FORT PIERCE, Florida -- Researchers at Harbor Branch Oceanographic Institute at Florida Atlantic University have developed and improved upon a unique acoustic system designed to keep manatees from being injured or killed by flood gates and boat locks. Locks are used on sections of a canal or river that may be closed off by gates to control the water level to enable the raising and lowering of boats passing through.
The "Manatee Acoustic Detection Sensor Protection System" is composed of an array of unique acoustic transmitters and receivers that provide non-contact detection of manatees as they pass through the gates of the lock. When a manatee blocks the acoustic beams, which they cannot hear, the gates stop and remain open long enough to allow them to pass through safely. Harbor Branch recently received a $5.8 million federal contract from the U.S. Army Corps of Engineers to install the system in southern Florida on the six navigation locks around Lake Okeechobee. Among these are Moore Haven lock at Clewiston and the Port Mayaca lock where the St. Lucie River meets Lake Okeechobee, a waterway that links the Atlantic Ocean to the Gulf of Mexico.
Renowned as a hub of aquatic research, engineers at Harbor Branch designed manatee protective pressure systems more than a decade ago for canal lift gates used by the South Florida Water Management District. Last summer, the Harbor Branch manatee protection team installed the system on the Ortona Lock on the Caloosahatchee River which is part of the Okeechobee Waterway System operated by the U.S. Army Corps of Engineers. The Corps wanted a new system for lock gates that swing open too fast and sent out a public request for bids for replacement—Harbor Branch's high frequency sound system won.
"This summer we'll be entering into phase 2 of the second year of this important project and we will begin assisting with the installation of the devices at six locks in Lake Okeechobee," said Larry Taylor, project manager for manatee protection systems at Harbor Branch. "We installed the prototype acoustic system about 10 years ago in the St. Lucie lock. Since then, we have redesigned the system with underwater sensor cartridges. The device is now smaller, cheaper, faster and easier to operate."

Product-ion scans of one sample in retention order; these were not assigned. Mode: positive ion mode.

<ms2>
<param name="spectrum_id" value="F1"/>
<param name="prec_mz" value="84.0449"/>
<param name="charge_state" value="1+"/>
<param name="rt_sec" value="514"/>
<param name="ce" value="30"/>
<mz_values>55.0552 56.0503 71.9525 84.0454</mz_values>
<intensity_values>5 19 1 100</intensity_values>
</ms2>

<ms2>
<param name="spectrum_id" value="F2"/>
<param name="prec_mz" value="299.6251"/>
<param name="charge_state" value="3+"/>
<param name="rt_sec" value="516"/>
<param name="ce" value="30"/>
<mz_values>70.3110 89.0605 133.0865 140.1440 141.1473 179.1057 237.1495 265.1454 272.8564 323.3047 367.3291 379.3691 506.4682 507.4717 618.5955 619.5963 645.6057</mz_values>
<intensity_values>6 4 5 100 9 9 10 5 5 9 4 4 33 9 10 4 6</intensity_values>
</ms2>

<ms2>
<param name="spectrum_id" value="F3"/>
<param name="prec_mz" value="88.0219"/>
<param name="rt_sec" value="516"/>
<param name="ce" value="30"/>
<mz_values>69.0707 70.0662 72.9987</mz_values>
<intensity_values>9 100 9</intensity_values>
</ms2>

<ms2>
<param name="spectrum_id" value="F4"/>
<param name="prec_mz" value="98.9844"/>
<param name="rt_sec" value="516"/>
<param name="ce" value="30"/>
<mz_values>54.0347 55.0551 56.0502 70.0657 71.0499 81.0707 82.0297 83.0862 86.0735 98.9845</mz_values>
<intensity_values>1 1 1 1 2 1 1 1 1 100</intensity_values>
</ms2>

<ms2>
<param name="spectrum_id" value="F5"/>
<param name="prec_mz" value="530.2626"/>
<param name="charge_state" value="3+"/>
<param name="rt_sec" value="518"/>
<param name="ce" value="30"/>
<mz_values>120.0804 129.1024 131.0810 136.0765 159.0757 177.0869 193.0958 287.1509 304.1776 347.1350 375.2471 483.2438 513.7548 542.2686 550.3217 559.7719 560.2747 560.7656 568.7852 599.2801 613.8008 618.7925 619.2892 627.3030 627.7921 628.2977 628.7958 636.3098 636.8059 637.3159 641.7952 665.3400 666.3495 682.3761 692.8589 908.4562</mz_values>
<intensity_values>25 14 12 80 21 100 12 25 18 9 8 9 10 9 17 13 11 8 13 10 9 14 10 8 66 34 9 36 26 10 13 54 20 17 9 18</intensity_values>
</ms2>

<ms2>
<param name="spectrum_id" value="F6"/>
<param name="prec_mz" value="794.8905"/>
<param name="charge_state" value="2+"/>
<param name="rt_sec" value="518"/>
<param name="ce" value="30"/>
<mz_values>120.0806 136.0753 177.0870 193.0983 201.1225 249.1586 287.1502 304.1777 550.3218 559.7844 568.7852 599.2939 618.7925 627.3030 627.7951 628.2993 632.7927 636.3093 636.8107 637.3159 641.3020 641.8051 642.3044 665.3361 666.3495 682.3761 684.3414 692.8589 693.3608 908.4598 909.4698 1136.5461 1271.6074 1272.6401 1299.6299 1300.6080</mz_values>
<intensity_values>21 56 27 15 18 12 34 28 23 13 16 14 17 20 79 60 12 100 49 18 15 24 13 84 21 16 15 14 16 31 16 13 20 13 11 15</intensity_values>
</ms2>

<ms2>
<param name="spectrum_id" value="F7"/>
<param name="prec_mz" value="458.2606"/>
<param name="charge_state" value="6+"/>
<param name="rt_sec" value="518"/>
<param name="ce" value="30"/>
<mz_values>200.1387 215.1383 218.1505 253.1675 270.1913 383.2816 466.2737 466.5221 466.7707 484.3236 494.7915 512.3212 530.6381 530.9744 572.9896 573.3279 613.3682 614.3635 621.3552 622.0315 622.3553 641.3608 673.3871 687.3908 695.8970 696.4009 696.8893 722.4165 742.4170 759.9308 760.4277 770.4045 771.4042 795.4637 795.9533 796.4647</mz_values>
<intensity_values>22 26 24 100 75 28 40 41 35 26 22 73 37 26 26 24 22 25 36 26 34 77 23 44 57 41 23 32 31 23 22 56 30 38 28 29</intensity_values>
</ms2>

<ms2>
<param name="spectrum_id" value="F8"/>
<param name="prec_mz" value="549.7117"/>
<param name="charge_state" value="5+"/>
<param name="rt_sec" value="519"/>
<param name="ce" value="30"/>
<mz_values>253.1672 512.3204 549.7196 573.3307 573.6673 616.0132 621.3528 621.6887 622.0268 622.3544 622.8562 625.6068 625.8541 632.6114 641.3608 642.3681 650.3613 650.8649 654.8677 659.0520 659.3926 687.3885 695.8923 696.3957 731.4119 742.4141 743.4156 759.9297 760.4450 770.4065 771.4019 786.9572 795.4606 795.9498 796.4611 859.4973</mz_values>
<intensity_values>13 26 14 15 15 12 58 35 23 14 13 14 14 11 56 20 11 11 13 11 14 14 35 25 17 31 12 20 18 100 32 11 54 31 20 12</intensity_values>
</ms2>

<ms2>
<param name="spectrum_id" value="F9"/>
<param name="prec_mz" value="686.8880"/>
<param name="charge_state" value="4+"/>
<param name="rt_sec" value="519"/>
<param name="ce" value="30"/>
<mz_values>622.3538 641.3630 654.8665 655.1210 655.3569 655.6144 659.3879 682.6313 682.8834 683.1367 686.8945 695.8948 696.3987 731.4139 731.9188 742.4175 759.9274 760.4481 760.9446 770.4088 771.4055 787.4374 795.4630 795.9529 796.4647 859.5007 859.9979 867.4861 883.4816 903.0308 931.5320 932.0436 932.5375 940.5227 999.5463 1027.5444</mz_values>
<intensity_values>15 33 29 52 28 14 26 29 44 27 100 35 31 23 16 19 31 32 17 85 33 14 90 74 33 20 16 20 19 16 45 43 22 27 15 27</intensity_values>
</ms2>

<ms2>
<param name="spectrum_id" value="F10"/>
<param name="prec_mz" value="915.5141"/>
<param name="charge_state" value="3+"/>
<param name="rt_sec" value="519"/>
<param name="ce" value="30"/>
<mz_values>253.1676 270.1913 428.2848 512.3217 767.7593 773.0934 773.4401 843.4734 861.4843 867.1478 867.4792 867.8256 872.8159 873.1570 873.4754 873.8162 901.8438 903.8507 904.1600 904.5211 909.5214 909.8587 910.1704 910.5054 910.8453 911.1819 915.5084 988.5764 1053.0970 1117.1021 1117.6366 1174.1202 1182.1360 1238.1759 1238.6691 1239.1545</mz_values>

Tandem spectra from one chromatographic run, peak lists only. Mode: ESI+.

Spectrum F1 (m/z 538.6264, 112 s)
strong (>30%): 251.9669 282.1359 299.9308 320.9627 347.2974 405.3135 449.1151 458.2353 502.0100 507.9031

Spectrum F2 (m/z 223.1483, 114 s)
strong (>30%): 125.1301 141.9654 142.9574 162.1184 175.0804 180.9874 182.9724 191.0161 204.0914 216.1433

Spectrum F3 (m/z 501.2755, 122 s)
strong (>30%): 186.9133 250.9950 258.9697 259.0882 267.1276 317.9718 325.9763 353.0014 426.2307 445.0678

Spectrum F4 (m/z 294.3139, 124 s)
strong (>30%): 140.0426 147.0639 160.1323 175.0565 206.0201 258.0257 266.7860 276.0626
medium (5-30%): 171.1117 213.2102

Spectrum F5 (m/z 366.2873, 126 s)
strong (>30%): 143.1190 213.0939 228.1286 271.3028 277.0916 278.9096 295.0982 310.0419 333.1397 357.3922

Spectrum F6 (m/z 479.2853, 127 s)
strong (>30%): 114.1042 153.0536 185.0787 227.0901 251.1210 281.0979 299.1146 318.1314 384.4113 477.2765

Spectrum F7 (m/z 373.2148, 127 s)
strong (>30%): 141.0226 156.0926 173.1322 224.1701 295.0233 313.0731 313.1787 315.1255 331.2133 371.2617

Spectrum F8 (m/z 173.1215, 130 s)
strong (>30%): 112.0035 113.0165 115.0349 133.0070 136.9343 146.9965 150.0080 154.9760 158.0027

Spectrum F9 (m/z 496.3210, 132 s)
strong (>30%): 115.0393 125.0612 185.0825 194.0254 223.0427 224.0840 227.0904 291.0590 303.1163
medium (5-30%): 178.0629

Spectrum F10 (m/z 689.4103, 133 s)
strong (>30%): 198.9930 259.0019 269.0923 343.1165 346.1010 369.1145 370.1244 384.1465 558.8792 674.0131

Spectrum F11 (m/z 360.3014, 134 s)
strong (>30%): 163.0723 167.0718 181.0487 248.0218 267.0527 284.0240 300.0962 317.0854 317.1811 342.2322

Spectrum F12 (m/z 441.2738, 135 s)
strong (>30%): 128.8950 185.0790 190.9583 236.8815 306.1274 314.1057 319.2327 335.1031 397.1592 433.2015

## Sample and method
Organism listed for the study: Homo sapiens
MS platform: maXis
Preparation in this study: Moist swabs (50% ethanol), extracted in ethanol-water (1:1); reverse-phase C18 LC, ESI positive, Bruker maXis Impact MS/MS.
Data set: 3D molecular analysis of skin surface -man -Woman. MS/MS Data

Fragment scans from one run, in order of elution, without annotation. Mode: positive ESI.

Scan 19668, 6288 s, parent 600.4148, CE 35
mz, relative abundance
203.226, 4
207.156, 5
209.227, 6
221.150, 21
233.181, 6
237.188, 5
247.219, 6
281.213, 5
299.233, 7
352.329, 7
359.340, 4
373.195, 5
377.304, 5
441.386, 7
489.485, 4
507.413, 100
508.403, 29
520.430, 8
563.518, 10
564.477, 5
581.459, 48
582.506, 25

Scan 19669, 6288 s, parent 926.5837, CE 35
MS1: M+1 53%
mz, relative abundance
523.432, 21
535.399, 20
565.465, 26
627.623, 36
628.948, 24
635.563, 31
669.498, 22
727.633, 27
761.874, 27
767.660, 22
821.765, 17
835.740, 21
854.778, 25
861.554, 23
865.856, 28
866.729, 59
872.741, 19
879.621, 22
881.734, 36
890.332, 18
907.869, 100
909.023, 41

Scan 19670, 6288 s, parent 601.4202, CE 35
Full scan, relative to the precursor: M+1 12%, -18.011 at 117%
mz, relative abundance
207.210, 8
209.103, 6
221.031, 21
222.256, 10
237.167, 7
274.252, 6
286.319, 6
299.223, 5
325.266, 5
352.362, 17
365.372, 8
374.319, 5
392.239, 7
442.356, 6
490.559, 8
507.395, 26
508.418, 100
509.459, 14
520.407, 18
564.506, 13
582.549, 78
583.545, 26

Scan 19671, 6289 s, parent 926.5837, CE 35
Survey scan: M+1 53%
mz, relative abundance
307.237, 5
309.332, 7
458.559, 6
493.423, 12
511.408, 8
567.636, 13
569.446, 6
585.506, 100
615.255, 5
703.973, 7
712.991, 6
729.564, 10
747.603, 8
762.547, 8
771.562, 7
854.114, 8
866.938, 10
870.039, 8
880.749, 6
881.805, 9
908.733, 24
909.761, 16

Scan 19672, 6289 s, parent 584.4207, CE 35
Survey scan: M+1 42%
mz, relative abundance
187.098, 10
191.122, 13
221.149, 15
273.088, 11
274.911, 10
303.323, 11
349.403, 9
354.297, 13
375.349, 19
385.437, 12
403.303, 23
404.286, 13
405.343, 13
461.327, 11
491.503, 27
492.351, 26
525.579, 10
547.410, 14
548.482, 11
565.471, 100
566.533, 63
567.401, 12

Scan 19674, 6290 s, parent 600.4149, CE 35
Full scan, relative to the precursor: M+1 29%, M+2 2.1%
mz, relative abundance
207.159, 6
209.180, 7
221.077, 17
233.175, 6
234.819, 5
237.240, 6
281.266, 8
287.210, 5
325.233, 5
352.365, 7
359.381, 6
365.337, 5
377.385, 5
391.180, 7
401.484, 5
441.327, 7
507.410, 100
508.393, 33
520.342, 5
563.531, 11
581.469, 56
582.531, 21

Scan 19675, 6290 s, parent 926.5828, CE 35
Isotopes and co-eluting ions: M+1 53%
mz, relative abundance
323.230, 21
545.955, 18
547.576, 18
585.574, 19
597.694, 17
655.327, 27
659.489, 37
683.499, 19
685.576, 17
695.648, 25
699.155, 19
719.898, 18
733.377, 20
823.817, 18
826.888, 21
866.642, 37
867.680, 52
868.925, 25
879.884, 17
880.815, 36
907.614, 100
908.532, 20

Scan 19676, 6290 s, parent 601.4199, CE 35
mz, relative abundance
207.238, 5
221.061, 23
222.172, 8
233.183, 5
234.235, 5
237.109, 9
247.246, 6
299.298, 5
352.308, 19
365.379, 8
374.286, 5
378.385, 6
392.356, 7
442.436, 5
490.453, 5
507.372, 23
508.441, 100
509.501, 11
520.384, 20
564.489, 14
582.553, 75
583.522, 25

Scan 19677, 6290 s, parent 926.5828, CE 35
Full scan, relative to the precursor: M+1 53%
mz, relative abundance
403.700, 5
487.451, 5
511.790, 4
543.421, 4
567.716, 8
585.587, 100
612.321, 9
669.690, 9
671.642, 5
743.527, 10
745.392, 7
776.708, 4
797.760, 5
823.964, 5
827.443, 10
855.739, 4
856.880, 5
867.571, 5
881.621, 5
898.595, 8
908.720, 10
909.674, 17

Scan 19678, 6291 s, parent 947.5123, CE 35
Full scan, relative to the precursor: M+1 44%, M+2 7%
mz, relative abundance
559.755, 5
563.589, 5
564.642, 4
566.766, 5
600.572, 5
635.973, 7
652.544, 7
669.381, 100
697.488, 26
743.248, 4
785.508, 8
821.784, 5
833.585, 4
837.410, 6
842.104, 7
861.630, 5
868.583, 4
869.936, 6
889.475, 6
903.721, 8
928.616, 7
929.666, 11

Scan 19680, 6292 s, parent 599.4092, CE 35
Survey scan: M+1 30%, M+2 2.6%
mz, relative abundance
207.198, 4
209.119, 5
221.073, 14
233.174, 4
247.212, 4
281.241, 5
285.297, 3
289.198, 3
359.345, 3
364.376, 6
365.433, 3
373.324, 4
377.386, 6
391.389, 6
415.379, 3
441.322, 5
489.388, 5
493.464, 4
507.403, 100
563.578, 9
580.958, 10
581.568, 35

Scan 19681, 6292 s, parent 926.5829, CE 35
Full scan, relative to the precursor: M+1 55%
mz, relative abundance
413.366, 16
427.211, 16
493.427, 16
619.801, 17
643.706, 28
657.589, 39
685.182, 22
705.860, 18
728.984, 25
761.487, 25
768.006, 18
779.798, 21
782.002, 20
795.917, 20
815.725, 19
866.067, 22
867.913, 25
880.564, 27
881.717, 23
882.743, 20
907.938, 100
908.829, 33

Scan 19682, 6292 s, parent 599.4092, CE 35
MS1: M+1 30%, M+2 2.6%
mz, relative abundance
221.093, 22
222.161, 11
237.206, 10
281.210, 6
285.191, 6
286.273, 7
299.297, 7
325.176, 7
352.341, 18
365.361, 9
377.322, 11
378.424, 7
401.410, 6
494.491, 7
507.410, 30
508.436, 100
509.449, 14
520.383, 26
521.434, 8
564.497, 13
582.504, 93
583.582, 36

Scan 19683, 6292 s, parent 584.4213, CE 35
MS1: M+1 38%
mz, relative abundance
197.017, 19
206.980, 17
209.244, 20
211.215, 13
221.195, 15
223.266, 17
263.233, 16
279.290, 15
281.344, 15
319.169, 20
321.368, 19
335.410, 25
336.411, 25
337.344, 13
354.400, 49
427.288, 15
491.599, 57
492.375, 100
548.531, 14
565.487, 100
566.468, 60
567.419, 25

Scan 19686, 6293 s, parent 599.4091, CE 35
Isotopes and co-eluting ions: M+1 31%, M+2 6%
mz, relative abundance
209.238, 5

Aside from watercraft collisions, the highest incidence of human-caused mortality to manatees is due to entrapment in floodgates and canal locks. According to the Florida Fish and Wildlife Conservation Commission, locks or gates caused at least 191 manatee deaths statewide since 1974. Manatees live in shallow, calm rivers, estuaries, saltwater bays, canals, and coastal areas. They move from fresh to salt water easily and the Florida manatee frequents most areas of Florida. It is estimated that there are approximately 3,000 Florida manatees in existence today.
"We are extremely proud to have received this federal contract to continue our efforts in safeguarding manatees," said Dr. Shirley Pomponi, executive director at Harbor Branch. "This project is very important to the Army Corps of Engineers and is part of years-long efforts on their part to have prevention measures in place."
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